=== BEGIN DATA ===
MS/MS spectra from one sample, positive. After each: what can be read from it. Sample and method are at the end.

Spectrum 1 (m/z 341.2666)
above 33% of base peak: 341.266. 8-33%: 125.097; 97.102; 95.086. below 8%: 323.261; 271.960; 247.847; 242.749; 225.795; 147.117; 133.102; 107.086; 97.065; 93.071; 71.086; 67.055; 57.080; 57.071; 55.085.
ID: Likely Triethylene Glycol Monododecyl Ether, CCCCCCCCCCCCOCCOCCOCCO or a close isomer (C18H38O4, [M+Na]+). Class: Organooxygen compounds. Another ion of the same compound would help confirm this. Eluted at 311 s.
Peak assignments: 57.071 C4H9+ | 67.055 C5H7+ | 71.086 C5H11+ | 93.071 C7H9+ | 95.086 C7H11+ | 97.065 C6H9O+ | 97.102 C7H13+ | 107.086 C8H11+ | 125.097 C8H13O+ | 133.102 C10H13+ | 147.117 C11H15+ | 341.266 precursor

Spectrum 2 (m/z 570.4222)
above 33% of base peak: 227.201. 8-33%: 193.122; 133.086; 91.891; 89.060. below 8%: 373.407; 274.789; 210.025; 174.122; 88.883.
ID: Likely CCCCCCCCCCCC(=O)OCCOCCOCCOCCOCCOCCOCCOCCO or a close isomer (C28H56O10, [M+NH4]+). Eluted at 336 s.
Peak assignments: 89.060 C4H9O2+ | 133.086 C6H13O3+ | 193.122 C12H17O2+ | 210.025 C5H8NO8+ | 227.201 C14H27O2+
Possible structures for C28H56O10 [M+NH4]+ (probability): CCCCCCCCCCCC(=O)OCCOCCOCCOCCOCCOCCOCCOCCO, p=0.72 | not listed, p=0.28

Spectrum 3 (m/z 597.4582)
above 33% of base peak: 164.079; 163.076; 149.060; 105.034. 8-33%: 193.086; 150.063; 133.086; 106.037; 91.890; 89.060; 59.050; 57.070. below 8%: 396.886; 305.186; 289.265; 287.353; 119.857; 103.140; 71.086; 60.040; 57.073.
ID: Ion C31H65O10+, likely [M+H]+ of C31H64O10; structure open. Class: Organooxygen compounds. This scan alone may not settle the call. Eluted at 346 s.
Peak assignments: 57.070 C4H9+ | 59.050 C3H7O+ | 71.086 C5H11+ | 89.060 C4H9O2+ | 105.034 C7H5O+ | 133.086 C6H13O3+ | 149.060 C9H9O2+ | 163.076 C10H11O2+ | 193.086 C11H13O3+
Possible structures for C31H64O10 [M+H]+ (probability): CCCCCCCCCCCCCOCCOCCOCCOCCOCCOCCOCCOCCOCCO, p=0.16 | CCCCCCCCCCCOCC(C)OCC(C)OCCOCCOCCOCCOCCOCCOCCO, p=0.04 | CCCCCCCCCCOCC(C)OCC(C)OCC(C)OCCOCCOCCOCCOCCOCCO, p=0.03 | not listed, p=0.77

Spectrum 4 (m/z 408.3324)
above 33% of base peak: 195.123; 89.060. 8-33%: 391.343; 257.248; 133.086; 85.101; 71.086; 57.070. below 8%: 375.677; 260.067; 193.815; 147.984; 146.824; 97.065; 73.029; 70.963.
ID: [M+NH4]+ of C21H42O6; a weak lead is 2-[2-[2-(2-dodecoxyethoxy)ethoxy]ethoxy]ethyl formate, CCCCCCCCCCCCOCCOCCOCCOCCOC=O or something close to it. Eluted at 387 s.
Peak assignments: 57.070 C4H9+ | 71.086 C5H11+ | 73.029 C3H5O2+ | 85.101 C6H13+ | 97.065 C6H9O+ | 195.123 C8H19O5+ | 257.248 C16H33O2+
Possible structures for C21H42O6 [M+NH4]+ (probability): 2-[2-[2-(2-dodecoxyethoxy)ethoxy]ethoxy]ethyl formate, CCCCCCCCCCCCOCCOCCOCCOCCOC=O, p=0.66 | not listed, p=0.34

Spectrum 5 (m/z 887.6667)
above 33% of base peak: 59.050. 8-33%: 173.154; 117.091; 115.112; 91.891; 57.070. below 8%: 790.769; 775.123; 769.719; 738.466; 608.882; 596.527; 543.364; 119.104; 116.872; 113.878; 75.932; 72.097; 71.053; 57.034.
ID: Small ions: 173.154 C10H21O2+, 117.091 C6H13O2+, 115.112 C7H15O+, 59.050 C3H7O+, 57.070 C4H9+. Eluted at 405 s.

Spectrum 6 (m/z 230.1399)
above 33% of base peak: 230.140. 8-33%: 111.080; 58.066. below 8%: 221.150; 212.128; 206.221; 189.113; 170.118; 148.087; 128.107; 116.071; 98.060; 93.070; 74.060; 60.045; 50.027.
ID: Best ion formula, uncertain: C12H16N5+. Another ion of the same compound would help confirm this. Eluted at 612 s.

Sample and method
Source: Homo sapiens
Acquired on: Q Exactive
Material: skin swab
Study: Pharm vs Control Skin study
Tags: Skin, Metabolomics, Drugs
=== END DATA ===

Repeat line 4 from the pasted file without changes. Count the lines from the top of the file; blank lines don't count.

ID: Likely Triethylene Glycol Monododecyl Ether, CCCCCCCCCCCCOCCOCCOCCO or a close isomer (C18H38O4, [M+Na]+). Class: Organooxygen compounds. Another ion of the same compound would help confirm this. Eluted at 311 s.